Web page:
Prior to reading Say Nothing by Patrick Radden Keefe, my knowledge of the Troubles was limited, and was essentially informed by three things:
- Across the Barricades by Joan Lingard (I read this multiple times as a teen)
- a brief visit to Belfast in 2001
- Lost Lives by David McKittrick et al. – a book that I bought second hand after my Belfast visit. It lists the story of every life lost during the Troubles (3,630 people were killed between the late 1960s and the 1998 Good Friday Agreement ). Continue reading
It took all my restraint to not type ‘Anna Delvey’ into Google as I was reading My Friend Anna by Rachel DeLoache Williams because, although I was vaguely aware of the outcome of Williams’s ‘Sex and the City meets Catch Me if You Can’ story, I couldn’t recall the detail. And it is the detail that makes this memoir so engrossing. Continue reading
Three Women by Lisa Taddeo has been billed as a book about desire, which might suggest something positive or empowering – “I desire x and therefore I shall have it.” It is in fact, quite the opposite.
Taddeo delves into the far-reaching reverberations of particular events in the lives of three women. It is overly simplistic and in fact false, to say that the women’s stories begin with desire of a sexual nature. More accurately, each of the women have complex emotional needs (as a result of rape, sexual assault, a history of self-harming behaviour, cultural expectations, and challenging family circumstances) that are, to a certain extent, expressed in their sexual relationships. I emphasise their emotional needs because as their stories unfold it is painfully clear that what they are seeking (what they ‘desire’) will never be found in the relationships with the (abusive) men they are drawn to.
We pretend to want things we don’t want so nobody can see us not getting what we need. Continue reading
What do we want?!
Plots*, strategic marriages**, coups, betrayals, eccentric behaviour***, murders, revolutions, and a different definition of ‘favourite’****. Continue reading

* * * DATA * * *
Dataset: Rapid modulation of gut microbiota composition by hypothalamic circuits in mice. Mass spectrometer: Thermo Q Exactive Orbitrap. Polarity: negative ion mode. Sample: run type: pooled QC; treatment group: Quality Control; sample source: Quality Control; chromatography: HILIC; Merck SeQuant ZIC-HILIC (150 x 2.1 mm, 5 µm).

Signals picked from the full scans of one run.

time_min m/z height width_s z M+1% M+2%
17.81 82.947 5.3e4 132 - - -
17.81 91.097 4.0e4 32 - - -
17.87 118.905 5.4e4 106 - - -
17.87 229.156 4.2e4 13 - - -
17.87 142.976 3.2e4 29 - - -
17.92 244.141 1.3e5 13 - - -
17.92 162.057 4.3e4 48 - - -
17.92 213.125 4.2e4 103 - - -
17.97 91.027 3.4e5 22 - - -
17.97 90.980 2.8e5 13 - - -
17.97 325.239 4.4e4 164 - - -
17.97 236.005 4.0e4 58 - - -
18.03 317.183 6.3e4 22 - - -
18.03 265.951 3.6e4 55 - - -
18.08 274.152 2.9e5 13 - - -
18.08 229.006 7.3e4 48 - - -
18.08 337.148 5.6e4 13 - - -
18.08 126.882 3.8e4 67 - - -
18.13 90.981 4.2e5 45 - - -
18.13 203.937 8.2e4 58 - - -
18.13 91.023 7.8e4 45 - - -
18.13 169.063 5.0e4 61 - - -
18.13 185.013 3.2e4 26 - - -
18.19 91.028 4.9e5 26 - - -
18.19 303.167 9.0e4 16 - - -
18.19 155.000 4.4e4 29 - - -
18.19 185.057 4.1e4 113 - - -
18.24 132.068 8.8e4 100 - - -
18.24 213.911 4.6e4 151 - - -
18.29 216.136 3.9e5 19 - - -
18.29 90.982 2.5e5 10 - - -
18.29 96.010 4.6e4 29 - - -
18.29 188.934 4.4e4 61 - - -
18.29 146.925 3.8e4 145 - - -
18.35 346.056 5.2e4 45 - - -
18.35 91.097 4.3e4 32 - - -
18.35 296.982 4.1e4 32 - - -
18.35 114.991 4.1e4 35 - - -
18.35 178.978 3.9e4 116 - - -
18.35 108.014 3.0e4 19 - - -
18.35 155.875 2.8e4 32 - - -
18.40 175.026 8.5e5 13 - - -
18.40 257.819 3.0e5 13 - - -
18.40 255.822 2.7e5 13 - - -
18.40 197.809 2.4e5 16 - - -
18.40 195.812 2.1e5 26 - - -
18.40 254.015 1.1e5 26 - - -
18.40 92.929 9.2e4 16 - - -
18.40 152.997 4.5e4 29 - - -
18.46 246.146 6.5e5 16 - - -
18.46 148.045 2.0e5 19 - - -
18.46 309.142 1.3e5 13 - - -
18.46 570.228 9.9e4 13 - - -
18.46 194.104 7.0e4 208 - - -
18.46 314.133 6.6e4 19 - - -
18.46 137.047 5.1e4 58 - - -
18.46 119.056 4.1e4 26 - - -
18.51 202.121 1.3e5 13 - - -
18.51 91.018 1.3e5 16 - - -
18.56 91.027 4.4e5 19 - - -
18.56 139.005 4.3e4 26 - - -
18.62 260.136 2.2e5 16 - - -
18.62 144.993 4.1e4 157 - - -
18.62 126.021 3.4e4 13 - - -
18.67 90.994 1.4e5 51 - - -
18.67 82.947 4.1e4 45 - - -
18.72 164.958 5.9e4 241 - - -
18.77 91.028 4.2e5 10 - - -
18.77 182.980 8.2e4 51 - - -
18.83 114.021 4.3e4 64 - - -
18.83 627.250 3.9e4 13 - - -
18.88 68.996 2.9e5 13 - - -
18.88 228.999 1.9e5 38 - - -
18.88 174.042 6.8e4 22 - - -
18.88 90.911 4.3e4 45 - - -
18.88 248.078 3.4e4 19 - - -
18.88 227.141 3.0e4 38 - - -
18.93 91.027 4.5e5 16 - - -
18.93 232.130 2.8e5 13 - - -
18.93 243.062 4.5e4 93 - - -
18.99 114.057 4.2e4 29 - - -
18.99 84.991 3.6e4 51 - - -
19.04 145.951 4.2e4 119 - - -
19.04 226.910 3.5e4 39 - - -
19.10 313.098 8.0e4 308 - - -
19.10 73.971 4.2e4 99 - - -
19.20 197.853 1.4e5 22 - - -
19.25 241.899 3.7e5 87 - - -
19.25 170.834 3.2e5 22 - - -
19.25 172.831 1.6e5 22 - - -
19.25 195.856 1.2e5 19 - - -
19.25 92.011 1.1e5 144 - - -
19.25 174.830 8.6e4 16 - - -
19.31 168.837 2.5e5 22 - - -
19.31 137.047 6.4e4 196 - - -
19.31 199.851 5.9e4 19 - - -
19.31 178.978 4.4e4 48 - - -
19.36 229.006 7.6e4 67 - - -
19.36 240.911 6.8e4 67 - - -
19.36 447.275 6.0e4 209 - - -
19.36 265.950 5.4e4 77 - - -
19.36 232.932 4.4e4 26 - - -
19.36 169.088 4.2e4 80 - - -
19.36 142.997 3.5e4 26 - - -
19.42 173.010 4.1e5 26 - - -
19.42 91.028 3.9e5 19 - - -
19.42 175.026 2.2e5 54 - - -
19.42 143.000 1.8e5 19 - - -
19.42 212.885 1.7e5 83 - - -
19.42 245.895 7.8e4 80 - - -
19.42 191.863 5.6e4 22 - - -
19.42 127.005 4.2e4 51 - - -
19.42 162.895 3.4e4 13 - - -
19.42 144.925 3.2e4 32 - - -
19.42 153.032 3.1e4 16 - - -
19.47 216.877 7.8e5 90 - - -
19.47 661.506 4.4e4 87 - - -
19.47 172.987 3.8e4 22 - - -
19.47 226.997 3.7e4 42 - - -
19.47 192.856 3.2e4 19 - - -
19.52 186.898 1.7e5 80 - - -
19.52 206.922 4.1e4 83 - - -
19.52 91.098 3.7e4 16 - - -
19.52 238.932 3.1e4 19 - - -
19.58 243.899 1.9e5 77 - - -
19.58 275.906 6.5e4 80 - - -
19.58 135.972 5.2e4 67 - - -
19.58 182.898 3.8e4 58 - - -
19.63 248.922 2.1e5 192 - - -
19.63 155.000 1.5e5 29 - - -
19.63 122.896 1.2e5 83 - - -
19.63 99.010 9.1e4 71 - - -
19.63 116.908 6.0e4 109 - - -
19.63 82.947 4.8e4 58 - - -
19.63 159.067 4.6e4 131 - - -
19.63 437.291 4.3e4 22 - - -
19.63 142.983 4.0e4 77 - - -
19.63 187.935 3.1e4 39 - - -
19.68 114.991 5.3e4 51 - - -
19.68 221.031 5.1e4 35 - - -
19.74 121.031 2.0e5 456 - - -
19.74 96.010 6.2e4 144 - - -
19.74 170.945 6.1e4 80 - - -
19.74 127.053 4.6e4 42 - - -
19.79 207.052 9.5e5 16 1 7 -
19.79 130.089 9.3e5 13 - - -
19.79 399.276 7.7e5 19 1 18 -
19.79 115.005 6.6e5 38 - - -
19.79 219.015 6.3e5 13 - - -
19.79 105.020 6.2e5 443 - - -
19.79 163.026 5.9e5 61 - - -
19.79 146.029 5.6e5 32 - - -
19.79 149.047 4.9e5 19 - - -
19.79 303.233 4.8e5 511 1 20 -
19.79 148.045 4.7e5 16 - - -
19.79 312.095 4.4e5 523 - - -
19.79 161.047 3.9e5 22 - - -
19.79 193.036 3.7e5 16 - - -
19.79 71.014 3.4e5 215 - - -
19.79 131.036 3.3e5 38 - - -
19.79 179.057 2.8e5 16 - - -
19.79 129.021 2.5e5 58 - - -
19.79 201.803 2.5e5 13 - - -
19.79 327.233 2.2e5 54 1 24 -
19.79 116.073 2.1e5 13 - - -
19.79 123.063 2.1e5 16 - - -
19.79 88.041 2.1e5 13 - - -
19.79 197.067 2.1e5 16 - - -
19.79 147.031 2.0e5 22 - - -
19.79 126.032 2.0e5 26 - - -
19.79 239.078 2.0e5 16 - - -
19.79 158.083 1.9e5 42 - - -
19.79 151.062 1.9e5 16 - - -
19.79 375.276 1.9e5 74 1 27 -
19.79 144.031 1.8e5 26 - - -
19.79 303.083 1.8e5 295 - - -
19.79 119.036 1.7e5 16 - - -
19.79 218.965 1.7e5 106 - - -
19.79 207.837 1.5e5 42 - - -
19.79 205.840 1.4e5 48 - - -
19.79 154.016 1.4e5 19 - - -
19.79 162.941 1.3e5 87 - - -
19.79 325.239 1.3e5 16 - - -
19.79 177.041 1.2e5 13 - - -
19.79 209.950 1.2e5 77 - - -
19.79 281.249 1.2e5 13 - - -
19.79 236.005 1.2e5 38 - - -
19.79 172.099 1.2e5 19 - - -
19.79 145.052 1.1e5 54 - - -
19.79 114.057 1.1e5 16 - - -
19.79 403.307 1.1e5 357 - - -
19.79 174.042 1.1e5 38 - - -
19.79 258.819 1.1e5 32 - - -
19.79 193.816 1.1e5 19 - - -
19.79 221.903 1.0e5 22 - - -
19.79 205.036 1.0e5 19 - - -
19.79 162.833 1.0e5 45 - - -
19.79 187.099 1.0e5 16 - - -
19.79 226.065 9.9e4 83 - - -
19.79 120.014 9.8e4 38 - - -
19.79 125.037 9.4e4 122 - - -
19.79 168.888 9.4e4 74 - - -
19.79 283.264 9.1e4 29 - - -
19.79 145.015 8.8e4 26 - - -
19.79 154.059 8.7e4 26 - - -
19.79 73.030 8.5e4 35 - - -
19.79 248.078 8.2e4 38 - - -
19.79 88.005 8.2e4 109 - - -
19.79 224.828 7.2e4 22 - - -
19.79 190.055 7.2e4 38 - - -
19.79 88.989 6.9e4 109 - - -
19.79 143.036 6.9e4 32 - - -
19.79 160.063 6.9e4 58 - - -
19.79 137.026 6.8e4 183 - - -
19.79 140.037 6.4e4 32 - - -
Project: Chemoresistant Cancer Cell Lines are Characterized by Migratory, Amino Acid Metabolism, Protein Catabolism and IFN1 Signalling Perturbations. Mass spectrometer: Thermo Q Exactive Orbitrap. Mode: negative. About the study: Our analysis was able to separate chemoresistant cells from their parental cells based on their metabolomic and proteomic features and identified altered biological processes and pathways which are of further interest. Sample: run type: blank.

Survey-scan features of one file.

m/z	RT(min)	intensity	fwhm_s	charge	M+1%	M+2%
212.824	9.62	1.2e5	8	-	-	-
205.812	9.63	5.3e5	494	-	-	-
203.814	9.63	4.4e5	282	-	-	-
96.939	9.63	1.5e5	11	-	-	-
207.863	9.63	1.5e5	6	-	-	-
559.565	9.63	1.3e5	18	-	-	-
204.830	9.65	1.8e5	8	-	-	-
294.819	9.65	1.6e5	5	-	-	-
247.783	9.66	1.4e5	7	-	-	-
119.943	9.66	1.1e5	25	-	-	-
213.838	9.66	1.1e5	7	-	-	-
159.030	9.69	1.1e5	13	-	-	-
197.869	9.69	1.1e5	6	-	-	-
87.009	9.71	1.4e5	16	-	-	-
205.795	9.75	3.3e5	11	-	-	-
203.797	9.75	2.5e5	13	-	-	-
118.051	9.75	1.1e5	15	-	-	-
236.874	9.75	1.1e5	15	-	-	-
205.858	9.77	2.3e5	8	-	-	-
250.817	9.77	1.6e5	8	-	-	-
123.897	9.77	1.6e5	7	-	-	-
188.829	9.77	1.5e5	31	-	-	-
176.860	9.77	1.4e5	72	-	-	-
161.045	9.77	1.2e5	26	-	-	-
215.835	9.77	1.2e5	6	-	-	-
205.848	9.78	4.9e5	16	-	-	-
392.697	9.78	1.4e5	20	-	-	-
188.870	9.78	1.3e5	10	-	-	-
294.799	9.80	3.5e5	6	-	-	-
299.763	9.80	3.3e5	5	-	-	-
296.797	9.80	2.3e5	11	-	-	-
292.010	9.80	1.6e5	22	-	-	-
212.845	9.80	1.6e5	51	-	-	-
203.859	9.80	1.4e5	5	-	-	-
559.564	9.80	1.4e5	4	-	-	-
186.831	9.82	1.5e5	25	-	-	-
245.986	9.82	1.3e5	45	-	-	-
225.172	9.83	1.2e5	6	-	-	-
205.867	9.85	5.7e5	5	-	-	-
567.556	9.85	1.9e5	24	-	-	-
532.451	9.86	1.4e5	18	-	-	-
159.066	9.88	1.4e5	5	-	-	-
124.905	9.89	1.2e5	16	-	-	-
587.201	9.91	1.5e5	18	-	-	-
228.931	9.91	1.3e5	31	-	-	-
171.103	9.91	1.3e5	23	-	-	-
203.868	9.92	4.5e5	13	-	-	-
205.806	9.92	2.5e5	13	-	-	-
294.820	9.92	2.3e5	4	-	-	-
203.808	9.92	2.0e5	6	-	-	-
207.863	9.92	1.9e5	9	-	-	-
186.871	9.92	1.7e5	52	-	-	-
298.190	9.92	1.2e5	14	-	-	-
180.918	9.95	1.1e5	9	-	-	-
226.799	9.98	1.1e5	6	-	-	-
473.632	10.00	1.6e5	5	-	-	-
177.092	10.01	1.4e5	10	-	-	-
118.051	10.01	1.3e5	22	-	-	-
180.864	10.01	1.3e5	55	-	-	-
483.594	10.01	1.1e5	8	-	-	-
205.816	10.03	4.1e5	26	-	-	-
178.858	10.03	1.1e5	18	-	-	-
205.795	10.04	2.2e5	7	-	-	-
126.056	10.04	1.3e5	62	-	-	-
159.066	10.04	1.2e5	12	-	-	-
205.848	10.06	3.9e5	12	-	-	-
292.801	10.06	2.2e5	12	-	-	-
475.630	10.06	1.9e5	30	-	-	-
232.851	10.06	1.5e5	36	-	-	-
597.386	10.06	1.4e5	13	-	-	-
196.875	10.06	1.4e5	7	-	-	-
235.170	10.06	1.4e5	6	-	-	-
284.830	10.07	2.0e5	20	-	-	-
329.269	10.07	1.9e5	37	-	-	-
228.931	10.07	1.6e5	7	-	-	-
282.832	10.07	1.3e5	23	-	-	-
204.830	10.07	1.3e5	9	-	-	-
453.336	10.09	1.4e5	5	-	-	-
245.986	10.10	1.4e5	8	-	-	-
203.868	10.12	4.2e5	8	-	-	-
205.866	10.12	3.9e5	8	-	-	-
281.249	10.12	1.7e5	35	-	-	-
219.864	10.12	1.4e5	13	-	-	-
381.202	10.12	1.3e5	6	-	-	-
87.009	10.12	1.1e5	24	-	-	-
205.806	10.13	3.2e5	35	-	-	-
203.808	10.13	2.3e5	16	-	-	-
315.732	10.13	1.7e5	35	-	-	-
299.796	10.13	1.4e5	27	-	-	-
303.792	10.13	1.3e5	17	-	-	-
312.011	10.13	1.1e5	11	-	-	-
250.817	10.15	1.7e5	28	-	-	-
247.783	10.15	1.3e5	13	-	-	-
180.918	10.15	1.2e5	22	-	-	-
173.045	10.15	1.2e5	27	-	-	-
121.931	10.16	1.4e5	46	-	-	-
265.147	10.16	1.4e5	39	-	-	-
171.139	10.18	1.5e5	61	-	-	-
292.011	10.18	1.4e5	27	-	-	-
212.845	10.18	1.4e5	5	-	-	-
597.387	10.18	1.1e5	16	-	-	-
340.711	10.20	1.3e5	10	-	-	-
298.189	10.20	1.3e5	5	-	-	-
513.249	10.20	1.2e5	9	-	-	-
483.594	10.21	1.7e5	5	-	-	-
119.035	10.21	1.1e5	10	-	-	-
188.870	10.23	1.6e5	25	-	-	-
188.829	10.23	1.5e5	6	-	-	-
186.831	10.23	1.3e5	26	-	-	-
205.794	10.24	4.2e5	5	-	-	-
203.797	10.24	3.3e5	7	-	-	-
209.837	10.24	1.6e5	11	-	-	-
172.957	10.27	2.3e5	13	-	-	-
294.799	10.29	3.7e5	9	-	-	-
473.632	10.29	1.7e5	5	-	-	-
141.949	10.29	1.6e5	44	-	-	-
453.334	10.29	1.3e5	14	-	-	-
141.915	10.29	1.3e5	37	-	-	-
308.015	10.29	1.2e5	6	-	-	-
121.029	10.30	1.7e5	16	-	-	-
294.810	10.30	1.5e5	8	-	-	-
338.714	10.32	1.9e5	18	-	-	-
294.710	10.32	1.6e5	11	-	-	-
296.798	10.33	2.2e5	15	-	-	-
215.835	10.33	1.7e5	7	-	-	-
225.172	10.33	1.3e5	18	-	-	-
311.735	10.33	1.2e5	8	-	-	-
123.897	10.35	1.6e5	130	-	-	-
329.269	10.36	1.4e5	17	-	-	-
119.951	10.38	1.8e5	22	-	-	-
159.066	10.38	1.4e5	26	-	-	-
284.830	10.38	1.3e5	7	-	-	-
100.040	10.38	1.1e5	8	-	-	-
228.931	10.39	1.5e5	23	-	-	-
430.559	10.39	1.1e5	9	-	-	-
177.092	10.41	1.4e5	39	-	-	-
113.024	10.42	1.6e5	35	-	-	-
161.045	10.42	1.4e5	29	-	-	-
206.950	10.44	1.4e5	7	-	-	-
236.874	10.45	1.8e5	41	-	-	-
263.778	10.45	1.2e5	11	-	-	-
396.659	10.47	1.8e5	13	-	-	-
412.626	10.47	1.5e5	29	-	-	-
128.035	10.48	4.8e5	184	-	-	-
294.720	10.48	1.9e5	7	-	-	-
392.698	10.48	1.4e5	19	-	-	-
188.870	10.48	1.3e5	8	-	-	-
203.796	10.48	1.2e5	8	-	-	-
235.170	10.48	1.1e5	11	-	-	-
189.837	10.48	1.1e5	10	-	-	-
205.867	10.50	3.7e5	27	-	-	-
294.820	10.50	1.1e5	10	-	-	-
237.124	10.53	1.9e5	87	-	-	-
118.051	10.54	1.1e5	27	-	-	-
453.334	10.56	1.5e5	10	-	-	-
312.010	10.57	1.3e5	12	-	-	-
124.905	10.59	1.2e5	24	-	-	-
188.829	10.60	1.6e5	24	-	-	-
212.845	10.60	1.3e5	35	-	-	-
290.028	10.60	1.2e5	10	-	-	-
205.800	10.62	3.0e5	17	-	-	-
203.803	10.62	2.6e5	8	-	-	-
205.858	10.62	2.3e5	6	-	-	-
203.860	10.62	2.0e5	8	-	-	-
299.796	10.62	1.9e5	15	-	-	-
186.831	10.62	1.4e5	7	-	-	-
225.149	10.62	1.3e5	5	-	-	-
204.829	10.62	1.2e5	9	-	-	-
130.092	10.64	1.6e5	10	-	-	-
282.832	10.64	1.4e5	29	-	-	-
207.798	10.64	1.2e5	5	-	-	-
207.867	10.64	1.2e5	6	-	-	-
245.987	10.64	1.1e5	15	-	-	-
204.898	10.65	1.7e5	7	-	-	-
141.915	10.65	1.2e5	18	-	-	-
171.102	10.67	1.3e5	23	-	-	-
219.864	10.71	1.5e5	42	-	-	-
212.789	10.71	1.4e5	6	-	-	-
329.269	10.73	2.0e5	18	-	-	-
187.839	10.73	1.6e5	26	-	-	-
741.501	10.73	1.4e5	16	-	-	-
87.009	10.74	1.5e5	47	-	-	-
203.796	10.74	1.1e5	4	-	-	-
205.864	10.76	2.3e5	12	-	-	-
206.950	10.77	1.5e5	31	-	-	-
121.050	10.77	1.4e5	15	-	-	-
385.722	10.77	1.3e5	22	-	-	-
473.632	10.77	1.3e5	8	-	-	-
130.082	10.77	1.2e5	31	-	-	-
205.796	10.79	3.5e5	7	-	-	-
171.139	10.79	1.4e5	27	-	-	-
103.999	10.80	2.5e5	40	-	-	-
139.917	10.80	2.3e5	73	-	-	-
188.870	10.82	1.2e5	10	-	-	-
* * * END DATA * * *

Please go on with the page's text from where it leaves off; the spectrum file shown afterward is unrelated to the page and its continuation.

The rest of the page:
Well that was a bit of fun!
You’ll see Daisy Jones & The Six by Taylor Jenkins Reid popping up on all sorts of ‘best of’ and ‘beach reads’ lists at the end of the year, and I can understand why. It’s the story of the rise of a rock band in the seventies, with a particular focus on singer Daisy Jones. She’s a wild child, beautiful and talented –
So this is a girl that desperately wants to connect. But there’s no one in her life who is truly interested in who she is, especially not her parents. And it really breaks her. But it is also how she grows up to become a icon. Continue reading
In my late teens, my rowing crew decided to go lightweight. It was my introduction to the TJ Miracle Diet. Also known as the cabbage soup diet. Also known as the Dolly Parton diet. I don’t know how successful cabbage soup was for Dolly but for me, during regatta weeks, the diet worked alarmingly well (like 3-5kgs well). I’m quite sure that within twelve months I had done irreparable damage to my metabolism.My crew never had any success in the lightweight division.
Any time I see the details of diets that cut out whole food groups, or put foods in bizarre combinations, I’m taken back to the TJ Miracle Soup and the vile smell of overcooked cabbage. So it was with morbid curiosity that I read Rebecca Harrington’s I’ll Have What She’s Having. Harrington spent several months trialling celebrity diets, eating like Gwyneth, Beyoncé, Marilyn, Karl Lagerfield and more. Continue reading
If this means anything to you:
then you probably ought to read Bunny by Mona Awad. But be warned, it’s a bizarre book – campus-lit meets magic realism meets what-the-hell-was-that meets Weird Science… Continue reading
Three ARCs that have been languishing in the TBR stack for far too long… Continue reading
Any kind of comparison to John Irving? Lock me in. An endorsement from John Irving? Sign me up. It’s how I came to read The Nix by Nathan Hill.
At 640 pages, there’s a lot to The Nix but essentially, it is the story of Samuel Andresen-Anderson and his mother, Faye. Shifting between the present (Samuel is a stalled writer, bored teacher at a local college, and obsessive player of an online video game, Elfscape); Samuel’s childhood; and Faye’s college years, the story unravels why Faye walked out on Samuel when he was a child. Having known nothing about her whereabouts for years, Faye shows up on the evening news, throwing rocks at a presidential candidate. The media paints her as a militant radical with a sordid past, quite different to what Samuel remembers. Continue reading
You’ve either already got Maybe You Should Talk to Someone by Lori Gottlieb on your shelf or you know you will never read a ‘therapy’ book. Never ever.
Therapy books (is ‘therapy-porn’ a genre?) sit right alongside misery-memoirs for me – I love them both. And if you favour these kinds of books, I’m certain you’ll enjoy Gottlieb’s insightful case studies and her own experience in therapy. Her compassion and honesty, combined with solid writing makes this book a page-turner. Truly. Continue reading